It seems like a safe bet to say that planting trees is a good thing: who could argue with that? Well, not so fast. A teak plantation in Northern Laos, typifying the type of plantation landscape studied in the Huay Pano catchment. Photo by Guillaume Lacombe/IWMI.
Scientists from the CGIAR Research Program on Integrated Systems for the Humid Tropics and the French Institut de Recherche pour le Développement worked with colleagues from Lao PDR, and Vietnam to confirm that growing trees in a plantation—in this case, a teak plantation—actually increases water runoff, erosion, and downstream silting when compared to naturally re-growing forest areas.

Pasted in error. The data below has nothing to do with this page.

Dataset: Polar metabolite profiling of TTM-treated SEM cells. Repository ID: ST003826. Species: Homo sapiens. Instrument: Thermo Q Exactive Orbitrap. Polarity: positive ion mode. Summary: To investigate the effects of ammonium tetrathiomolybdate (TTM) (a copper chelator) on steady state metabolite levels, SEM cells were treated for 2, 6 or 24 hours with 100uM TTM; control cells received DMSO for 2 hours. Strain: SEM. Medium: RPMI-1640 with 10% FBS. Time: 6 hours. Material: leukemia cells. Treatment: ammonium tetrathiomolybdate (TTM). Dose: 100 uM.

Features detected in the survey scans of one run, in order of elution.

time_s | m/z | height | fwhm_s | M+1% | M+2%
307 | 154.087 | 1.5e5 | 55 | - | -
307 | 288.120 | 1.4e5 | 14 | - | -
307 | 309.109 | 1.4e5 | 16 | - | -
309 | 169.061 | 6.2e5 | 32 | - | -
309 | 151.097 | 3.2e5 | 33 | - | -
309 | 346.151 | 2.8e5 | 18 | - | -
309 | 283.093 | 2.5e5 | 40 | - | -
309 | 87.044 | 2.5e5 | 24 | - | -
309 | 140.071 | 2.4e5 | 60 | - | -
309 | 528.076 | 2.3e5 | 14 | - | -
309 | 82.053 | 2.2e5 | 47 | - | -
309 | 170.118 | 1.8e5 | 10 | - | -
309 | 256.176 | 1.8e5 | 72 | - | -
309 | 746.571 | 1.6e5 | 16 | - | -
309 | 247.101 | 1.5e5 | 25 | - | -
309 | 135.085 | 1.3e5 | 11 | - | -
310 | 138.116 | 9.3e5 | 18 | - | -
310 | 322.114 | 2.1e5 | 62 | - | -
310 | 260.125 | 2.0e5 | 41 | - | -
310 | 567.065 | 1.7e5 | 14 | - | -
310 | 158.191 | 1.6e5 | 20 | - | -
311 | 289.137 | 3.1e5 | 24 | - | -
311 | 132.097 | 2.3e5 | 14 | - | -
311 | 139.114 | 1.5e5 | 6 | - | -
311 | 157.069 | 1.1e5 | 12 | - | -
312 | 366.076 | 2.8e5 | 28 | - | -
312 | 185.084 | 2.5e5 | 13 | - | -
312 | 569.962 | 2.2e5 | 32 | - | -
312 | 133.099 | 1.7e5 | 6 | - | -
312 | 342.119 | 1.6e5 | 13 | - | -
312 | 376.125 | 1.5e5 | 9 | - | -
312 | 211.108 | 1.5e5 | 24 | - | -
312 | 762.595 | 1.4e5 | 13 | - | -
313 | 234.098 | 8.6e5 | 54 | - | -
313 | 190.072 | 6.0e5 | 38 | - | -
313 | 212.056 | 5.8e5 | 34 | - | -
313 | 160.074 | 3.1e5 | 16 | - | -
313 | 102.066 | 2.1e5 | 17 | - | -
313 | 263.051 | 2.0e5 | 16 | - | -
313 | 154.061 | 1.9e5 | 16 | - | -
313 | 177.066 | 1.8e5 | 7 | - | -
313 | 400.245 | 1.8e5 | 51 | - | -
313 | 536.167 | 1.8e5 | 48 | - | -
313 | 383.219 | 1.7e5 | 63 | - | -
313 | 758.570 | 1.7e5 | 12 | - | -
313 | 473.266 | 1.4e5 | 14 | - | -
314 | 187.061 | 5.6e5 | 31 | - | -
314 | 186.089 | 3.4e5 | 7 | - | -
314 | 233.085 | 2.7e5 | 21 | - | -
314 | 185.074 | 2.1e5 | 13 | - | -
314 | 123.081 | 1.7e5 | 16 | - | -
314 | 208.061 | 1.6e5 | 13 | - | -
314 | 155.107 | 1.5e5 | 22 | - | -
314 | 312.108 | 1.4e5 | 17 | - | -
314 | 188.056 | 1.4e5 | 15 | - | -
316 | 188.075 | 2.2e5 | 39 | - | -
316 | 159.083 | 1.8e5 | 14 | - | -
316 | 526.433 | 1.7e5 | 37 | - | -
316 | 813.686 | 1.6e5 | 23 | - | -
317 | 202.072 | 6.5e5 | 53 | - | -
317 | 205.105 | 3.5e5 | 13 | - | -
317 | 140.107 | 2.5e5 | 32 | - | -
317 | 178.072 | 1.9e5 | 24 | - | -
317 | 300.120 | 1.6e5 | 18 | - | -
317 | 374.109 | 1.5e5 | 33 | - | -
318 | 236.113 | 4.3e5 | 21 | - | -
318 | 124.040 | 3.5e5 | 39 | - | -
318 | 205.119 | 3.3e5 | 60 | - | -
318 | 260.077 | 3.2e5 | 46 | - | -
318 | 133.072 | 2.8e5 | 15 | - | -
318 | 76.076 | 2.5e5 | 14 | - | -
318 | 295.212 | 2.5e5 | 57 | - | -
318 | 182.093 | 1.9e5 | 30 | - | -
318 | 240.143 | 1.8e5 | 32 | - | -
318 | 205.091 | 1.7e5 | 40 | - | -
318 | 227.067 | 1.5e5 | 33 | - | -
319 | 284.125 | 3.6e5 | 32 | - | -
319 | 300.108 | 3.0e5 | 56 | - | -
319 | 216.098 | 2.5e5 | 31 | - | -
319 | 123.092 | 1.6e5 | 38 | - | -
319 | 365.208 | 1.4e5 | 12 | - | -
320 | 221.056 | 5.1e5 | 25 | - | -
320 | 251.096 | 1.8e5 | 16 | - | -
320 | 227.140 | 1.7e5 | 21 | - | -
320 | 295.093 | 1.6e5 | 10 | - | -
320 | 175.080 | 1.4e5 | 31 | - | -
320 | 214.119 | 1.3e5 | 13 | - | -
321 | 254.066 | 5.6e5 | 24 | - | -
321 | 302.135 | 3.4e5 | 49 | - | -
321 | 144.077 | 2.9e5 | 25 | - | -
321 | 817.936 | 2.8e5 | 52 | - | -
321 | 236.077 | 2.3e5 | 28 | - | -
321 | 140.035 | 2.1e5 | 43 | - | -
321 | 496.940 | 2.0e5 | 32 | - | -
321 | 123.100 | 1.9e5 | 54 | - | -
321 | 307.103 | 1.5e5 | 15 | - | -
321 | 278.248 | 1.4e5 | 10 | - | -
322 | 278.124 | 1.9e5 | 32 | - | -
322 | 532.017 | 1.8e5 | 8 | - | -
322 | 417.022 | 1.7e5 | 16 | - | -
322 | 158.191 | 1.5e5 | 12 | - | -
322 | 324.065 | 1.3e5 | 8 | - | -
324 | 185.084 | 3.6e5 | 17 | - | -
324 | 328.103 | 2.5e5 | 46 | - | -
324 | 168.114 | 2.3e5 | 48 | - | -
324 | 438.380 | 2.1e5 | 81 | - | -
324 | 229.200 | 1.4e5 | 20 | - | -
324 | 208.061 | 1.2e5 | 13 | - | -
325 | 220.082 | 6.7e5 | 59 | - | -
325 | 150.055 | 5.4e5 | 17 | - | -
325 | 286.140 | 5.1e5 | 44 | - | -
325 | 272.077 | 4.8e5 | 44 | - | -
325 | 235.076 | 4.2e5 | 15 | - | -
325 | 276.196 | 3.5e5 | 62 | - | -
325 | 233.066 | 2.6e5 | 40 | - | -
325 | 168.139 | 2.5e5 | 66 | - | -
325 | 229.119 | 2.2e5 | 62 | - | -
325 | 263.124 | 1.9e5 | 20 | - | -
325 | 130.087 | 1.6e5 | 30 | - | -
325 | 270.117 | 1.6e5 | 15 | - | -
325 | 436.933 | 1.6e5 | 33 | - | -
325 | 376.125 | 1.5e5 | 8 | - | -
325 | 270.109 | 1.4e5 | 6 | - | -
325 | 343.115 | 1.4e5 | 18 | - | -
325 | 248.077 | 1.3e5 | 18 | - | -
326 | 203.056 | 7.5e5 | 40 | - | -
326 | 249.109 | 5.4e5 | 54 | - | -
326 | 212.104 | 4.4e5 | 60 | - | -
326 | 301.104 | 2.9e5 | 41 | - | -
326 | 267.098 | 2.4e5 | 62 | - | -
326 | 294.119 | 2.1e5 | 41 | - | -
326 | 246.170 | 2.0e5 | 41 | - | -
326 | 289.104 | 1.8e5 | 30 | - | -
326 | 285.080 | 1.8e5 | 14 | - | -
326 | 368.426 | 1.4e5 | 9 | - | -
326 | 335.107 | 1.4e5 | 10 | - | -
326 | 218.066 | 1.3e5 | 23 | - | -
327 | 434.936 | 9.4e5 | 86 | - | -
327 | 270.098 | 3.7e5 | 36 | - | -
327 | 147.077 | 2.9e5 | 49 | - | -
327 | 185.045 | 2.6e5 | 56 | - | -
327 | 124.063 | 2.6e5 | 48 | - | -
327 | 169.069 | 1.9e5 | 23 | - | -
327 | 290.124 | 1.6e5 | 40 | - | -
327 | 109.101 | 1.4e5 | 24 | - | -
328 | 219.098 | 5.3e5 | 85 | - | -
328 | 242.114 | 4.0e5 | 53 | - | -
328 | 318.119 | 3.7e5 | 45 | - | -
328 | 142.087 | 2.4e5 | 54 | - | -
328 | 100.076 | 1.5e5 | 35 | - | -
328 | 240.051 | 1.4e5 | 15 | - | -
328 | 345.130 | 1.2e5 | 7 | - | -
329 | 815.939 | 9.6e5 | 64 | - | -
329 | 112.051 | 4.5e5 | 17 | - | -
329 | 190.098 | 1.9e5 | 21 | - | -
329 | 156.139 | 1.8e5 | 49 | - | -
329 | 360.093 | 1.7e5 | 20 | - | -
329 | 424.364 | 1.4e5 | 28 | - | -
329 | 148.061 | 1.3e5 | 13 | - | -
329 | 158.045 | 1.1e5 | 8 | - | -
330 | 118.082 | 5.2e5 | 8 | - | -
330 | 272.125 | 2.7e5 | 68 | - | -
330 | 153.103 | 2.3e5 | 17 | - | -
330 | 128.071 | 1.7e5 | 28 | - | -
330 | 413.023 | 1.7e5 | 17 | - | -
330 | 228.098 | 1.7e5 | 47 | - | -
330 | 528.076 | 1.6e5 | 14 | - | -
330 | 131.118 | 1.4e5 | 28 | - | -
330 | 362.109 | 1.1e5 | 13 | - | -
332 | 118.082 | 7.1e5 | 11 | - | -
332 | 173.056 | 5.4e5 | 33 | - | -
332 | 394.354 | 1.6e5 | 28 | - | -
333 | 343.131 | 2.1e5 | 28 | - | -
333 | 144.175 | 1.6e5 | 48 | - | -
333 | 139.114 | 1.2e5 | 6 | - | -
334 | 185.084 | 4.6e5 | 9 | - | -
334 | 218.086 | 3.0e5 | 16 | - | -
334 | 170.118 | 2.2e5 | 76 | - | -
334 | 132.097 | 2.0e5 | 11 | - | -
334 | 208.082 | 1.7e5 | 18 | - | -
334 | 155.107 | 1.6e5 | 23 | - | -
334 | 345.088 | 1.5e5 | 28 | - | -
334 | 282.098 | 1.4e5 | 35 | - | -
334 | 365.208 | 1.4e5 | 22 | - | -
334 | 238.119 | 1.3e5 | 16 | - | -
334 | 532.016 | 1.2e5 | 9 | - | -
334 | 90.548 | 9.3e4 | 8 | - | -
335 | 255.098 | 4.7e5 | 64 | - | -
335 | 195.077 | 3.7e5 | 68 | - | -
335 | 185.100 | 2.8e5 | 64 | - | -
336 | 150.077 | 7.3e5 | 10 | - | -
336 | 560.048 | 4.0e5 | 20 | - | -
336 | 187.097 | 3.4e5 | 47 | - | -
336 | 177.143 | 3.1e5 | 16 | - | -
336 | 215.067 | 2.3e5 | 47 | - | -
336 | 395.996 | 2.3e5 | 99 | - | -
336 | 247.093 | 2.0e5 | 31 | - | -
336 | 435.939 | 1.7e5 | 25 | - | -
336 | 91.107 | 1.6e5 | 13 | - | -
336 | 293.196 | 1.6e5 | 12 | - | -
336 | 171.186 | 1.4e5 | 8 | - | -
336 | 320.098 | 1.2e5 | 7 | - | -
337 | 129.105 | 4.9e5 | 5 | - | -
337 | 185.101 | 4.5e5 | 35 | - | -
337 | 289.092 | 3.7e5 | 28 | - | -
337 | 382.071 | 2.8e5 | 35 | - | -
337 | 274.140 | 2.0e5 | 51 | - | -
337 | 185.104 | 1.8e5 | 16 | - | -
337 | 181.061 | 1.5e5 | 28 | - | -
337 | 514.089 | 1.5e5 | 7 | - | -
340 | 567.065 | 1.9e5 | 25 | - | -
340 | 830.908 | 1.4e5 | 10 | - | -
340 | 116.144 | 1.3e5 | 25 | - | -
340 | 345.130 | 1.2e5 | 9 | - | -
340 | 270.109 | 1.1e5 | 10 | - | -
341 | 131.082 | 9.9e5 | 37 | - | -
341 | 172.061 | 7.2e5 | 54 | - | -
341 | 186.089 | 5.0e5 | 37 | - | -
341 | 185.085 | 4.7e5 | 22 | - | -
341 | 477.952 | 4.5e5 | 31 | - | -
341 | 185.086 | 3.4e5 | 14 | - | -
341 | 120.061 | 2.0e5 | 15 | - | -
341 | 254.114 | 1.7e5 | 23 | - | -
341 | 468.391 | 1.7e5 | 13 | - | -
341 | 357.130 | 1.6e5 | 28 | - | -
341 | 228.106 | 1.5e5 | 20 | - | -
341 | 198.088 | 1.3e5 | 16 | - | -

The researchers compared different land-use situations in two upland agricultural areas exposed to the same monsoonal climate. In the Houay Pano catchment of northern Laos they looked at what happened when local people gave up rice-based shifting cultivation and started cultivating teak trees in plantations. In the Dong Cao catchment of northeastern Vietnam, they looked at land that had gradually reverted to natural forest after being used for annual crops and fodder, or mixed-trees plantations.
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The original paper entitled "Contradictory hydrological impacts of afforestation in the humid tropics evidenced by long-term field monitoring and simulation modelling" can be downloaded here: